Archive for March, 2011

The Devil’s Breath by David Gilman

Genre:  Adventure/Mystery

# of Pages:  389

RAC:  Yes

Max Gordon is attacked by an assassin one day at his private school and barely escapes with his life.  Then, he finds out his father has gone missing where he is working in Africa.  Max feels his father may have discovered something in his work that has put both of them in danger so he sets out to rescue him.  Along the way, he meets with further danger, both man made and nature made.  He is greeted in Africa by a young pilot who helped get him the last known message from his father.  She introduces him to a young bushman who wants to help him see his journey through.  Can Max survive such difficult terrain and exterior threats to learn the truth about his father’s disappearance?

This story is fast paced, energetic, and unpredictable.  Max’s journey has so many obstacles and dangers that it almost seems impossible that he could ever survive.  The plot is very intricate and takes some unusual turns that readers will not have seen before.  The introduction of the bushmen culture was done very well and will help inform young readers about this group of people.  This is one that sat on my “to read” list for awhile and I wish I had gotten to it sooner because many readers will enjoy this, but especially boys.  Readers who enjoy espionage books or adventure stories like Klass’s Firestorm will devour this book and want more.

 

 

 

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The Returning by Jean Sorrell

Genre:  Realistic/Historical Fiction

# of Pages:  245

RAC Book:  Yes

This heartwarming story follows a young girl named Sara, who never gives up hope that her father will return from WWII despite the six years since his disappearance.  She meets a young girl named Nathalie, who is a Jewish refugee, and the two of them become close friends.  Nathalie’s father is still missing as well.  When a new preacher comes to town named Emmett, the two of them begin to wonder if he is either Sara’s missing father or if his spirit was transferred into his body.  The man looks remarkably like him, but does suffer from some facial scars, which make it hard to prove.  Also, he has no memory of anything before Iwo Jima.  Sara and Nathalie find a book about soul transference and start to wonder if this is in fact her father.  Unfortunately, no one else wants to see the similarities between Emmett and Sara’s father and they begin to pressure her to let the situation drop and accept that her father is dead.  Can Sara give up on her father?  Will Emmett ever get his memory back?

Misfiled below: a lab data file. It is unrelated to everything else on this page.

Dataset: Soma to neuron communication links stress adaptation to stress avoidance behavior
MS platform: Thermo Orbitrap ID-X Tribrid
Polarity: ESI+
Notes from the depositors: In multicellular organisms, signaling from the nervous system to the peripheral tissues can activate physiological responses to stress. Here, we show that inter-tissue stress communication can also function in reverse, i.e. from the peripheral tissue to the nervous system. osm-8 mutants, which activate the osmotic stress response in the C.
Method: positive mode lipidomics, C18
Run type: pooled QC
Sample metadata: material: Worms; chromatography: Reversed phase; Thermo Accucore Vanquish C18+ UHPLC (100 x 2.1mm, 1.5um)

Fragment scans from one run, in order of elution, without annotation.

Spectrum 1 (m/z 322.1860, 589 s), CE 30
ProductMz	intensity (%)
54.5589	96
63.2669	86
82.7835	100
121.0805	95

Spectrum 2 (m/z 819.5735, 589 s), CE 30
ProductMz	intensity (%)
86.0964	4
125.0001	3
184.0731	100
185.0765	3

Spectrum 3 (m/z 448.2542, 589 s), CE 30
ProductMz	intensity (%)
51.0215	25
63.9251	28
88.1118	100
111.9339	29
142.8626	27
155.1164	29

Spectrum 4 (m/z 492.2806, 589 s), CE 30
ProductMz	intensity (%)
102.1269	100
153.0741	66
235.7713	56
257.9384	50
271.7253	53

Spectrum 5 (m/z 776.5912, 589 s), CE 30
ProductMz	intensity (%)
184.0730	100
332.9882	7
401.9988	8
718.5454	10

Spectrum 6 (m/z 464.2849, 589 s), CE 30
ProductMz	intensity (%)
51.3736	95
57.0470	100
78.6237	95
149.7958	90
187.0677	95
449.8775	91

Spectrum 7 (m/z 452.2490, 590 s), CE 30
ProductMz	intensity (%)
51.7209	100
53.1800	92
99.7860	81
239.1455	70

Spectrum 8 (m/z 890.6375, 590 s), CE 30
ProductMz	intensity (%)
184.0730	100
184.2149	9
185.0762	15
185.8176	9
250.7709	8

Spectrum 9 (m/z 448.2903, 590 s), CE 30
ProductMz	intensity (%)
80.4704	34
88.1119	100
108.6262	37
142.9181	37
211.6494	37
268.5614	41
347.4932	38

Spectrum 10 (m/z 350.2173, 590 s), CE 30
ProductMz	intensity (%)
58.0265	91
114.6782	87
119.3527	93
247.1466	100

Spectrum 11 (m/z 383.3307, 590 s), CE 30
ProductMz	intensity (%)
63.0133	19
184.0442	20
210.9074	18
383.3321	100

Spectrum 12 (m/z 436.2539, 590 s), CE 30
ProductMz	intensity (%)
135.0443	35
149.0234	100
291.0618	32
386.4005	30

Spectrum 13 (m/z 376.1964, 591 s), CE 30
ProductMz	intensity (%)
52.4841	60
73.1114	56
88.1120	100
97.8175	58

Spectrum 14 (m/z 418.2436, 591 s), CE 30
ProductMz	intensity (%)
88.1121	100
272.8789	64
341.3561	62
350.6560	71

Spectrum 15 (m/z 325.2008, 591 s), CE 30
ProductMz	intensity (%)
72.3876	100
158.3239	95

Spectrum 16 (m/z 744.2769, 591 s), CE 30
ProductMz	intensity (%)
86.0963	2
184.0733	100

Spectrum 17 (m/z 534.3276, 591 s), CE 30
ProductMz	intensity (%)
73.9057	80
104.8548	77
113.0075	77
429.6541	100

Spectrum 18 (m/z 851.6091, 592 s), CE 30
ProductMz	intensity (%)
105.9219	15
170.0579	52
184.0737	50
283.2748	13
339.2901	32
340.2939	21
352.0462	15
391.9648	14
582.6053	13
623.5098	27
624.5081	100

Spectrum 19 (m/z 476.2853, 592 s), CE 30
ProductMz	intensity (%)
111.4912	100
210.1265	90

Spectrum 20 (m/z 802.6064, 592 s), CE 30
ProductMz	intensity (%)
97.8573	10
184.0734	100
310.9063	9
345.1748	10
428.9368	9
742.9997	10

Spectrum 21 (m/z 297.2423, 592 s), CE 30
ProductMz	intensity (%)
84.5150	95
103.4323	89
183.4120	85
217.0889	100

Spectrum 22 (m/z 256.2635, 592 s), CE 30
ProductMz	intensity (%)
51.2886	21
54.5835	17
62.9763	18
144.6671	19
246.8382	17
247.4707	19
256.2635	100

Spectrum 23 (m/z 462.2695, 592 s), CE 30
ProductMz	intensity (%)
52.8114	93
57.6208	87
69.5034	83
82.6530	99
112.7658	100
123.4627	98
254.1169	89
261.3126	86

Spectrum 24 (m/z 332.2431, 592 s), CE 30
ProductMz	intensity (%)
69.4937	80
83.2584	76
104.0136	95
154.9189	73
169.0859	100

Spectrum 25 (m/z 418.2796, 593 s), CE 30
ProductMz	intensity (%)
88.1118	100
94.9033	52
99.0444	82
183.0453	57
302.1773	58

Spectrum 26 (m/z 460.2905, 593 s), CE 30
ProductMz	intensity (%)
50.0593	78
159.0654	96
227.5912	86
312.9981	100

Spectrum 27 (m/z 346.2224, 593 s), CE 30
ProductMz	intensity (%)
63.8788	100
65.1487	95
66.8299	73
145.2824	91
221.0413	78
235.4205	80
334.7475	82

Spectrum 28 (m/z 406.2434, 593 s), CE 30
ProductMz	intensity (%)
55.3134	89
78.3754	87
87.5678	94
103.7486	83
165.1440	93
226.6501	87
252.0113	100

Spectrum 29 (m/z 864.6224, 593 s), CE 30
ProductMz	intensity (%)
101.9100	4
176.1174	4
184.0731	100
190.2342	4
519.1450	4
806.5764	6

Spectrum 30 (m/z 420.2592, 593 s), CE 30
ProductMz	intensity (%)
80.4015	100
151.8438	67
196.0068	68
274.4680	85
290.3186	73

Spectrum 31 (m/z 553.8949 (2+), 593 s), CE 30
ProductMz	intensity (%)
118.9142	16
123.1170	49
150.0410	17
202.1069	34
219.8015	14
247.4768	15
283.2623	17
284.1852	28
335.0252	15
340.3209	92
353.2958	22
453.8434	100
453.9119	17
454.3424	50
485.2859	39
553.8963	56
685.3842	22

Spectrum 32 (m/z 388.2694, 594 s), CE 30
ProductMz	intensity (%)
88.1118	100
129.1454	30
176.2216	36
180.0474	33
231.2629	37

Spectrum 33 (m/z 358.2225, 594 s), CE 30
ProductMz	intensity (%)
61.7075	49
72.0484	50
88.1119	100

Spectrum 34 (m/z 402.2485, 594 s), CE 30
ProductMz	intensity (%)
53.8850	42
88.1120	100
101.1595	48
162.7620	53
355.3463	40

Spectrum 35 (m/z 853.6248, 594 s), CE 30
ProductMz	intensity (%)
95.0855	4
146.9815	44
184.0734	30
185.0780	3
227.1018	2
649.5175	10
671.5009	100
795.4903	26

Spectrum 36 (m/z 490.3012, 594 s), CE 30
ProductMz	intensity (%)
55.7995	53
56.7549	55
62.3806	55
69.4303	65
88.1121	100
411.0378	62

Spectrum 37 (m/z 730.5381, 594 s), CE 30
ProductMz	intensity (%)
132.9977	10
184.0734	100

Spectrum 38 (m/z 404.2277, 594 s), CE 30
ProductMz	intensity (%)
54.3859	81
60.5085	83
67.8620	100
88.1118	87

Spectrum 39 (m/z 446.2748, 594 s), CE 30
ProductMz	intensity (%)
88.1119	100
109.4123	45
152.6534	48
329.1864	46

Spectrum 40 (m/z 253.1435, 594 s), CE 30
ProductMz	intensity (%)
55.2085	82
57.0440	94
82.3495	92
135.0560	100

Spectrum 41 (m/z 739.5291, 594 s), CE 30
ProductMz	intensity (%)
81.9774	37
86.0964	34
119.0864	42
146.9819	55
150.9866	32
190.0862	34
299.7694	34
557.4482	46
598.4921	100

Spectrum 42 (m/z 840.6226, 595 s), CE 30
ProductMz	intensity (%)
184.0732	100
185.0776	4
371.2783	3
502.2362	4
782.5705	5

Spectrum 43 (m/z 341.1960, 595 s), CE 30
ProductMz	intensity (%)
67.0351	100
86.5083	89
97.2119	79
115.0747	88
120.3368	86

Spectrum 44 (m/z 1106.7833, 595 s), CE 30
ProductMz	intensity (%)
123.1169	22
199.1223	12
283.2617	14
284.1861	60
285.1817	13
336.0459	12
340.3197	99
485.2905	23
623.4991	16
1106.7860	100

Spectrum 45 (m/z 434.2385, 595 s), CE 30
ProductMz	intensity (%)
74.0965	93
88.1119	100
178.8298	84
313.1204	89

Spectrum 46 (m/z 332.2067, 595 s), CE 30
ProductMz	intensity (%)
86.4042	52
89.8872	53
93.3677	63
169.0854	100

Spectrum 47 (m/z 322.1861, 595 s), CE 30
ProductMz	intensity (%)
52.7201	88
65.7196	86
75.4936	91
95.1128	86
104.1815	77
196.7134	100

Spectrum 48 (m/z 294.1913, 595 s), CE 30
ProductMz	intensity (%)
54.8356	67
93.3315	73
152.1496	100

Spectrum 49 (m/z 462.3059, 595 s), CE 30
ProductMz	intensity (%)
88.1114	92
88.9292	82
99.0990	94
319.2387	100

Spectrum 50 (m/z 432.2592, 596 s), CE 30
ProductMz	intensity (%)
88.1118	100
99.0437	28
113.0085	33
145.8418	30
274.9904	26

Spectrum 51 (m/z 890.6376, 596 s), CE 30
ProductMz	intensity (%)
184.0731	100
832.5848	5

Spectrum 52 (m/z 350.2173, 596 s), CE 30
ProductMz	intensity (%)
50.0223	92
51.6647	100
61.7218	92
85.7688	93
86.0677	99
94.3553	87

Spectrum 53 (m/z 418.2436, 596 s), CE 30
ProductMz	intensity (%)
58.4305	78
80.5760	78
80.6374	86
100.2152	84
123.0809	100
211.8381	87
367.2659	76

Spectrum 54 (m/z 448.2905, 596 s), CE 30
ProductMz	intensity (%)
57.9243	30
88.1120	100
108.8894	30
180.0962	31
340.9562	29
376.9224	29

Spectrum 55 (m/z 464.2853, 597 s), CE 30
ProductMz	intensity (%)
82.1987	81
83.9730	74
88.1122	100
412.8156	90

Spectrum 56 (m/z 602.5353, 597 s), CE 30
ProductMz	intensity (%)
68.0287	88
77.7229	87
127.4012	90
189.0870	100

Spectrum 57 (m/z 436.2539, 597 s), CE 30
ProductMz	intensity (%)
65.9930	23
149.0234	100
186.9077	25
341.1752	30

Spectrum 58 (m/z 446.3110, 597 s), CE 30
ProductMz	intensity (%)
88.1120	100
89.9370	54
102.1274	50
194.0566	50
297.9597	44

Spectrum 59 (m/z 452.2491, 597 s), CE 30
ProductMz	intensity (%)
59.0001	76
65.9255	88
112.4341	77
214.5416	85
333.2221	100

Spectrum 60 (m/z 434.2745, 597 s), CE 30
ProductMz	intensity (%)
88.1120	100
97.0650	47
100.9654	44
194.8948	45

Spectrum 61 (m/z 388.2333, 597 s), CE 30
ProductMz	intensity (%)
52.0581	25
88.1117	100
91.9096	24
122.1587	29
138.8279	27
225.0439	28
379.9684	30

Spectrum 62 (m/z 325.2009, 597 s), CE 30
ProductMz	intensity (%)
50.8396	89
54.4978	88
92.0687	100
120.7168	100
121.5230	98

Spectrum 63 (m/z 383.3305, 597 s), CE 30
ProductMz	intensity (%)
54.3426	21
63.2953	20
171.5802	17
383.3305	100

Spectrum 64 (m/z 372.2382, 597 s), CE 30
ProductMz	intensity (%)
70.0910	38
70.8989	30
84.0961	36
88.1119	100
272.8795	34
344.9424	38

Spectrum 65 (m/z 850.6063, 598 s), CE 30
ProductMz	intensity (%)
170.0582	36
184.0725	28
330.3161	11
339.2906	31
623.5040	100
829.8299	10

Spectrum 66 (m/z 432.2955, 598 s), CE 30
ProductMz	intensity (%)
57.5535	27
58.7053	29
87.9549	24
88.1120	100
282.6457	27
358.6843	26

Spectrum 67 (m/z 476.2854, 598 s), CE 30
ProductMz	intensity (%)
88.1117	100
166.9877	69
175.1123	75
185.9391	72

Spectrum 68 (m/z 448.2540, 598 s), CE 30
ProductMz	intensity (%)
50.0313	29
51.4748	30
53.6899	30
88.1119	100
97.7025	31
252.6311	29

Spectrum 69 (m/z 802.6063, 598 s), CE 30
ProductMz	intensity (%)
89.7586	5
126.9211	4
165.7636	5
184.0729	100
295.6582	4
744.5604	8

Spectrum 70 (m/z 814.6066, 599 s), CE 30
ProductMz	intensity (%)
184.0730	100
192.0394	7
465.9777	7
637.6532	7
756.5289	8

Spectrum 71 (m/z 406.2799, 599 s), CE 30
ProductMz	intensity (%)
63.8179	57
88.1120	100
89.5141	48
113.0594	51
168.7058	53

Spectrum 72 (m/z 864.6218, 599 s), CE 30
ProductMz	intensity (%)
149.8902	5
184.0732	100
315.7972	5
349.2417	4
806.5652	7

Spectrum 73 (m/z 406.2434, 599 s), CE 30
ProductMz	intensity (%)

This story is both historical and modern at the same time, which many readers will find refreshing.  A lot of people like to read about WWII era stories, but Sorrell has managed to put a new and unexpected twist on this time period with her introduction of soul transference.  She also does a nice job of developing all of the characters so that the reader can understand how each person feels in this difficult situation.  The friendship between the two girls is pure and complex, which makes their actions believable and understandable.  The story will draw in readers from the beginning and hold them until the end.

 

When I was Joe by Keren David

Genre:  Realistic Fiction

# of Pages:  364

RAC:  Yes

Ty witnesses an attack in a park and decides to go to the police to explain what he saw.  He has no idea that by doing this he is placing his family and himself in terrible danger.  When he is allowed to go back to his apartment to pick up a few things the building he lives in is bombed.  Ty and his mom are sent into witness protection and Ty becomes Joe.  Joe’s life is a lot better than Ty’s and Ty starts to realize how much he hated his life before with the gang violence, bullies, and academic pressure from his mom.  As Joe starts to succeed, make friends, and even join sports teams he constantly fears that someone will find out who he is and turn him over to those who want to hurt him.  Plus, he is not telling the whole truth about what happened that fateful night in the park.  Can he forget his old life and become Joe forever?  Will he and his family be safe?  Will the truth ever come out?

This story is interesting in many ways and really encourages the reader to think about what it would mean to have to leave everything behind and become a new person.  It also realistically portrays how such a change can affect a family dynamic.  Ty’s story is realistic and you see many sides to him.  The story drags a bit near the end and readers will be frustrated to see his story does not come to a conclusion, but anyone who likes action and suspense will enjoy this title.  Recommended for teenage boys especially.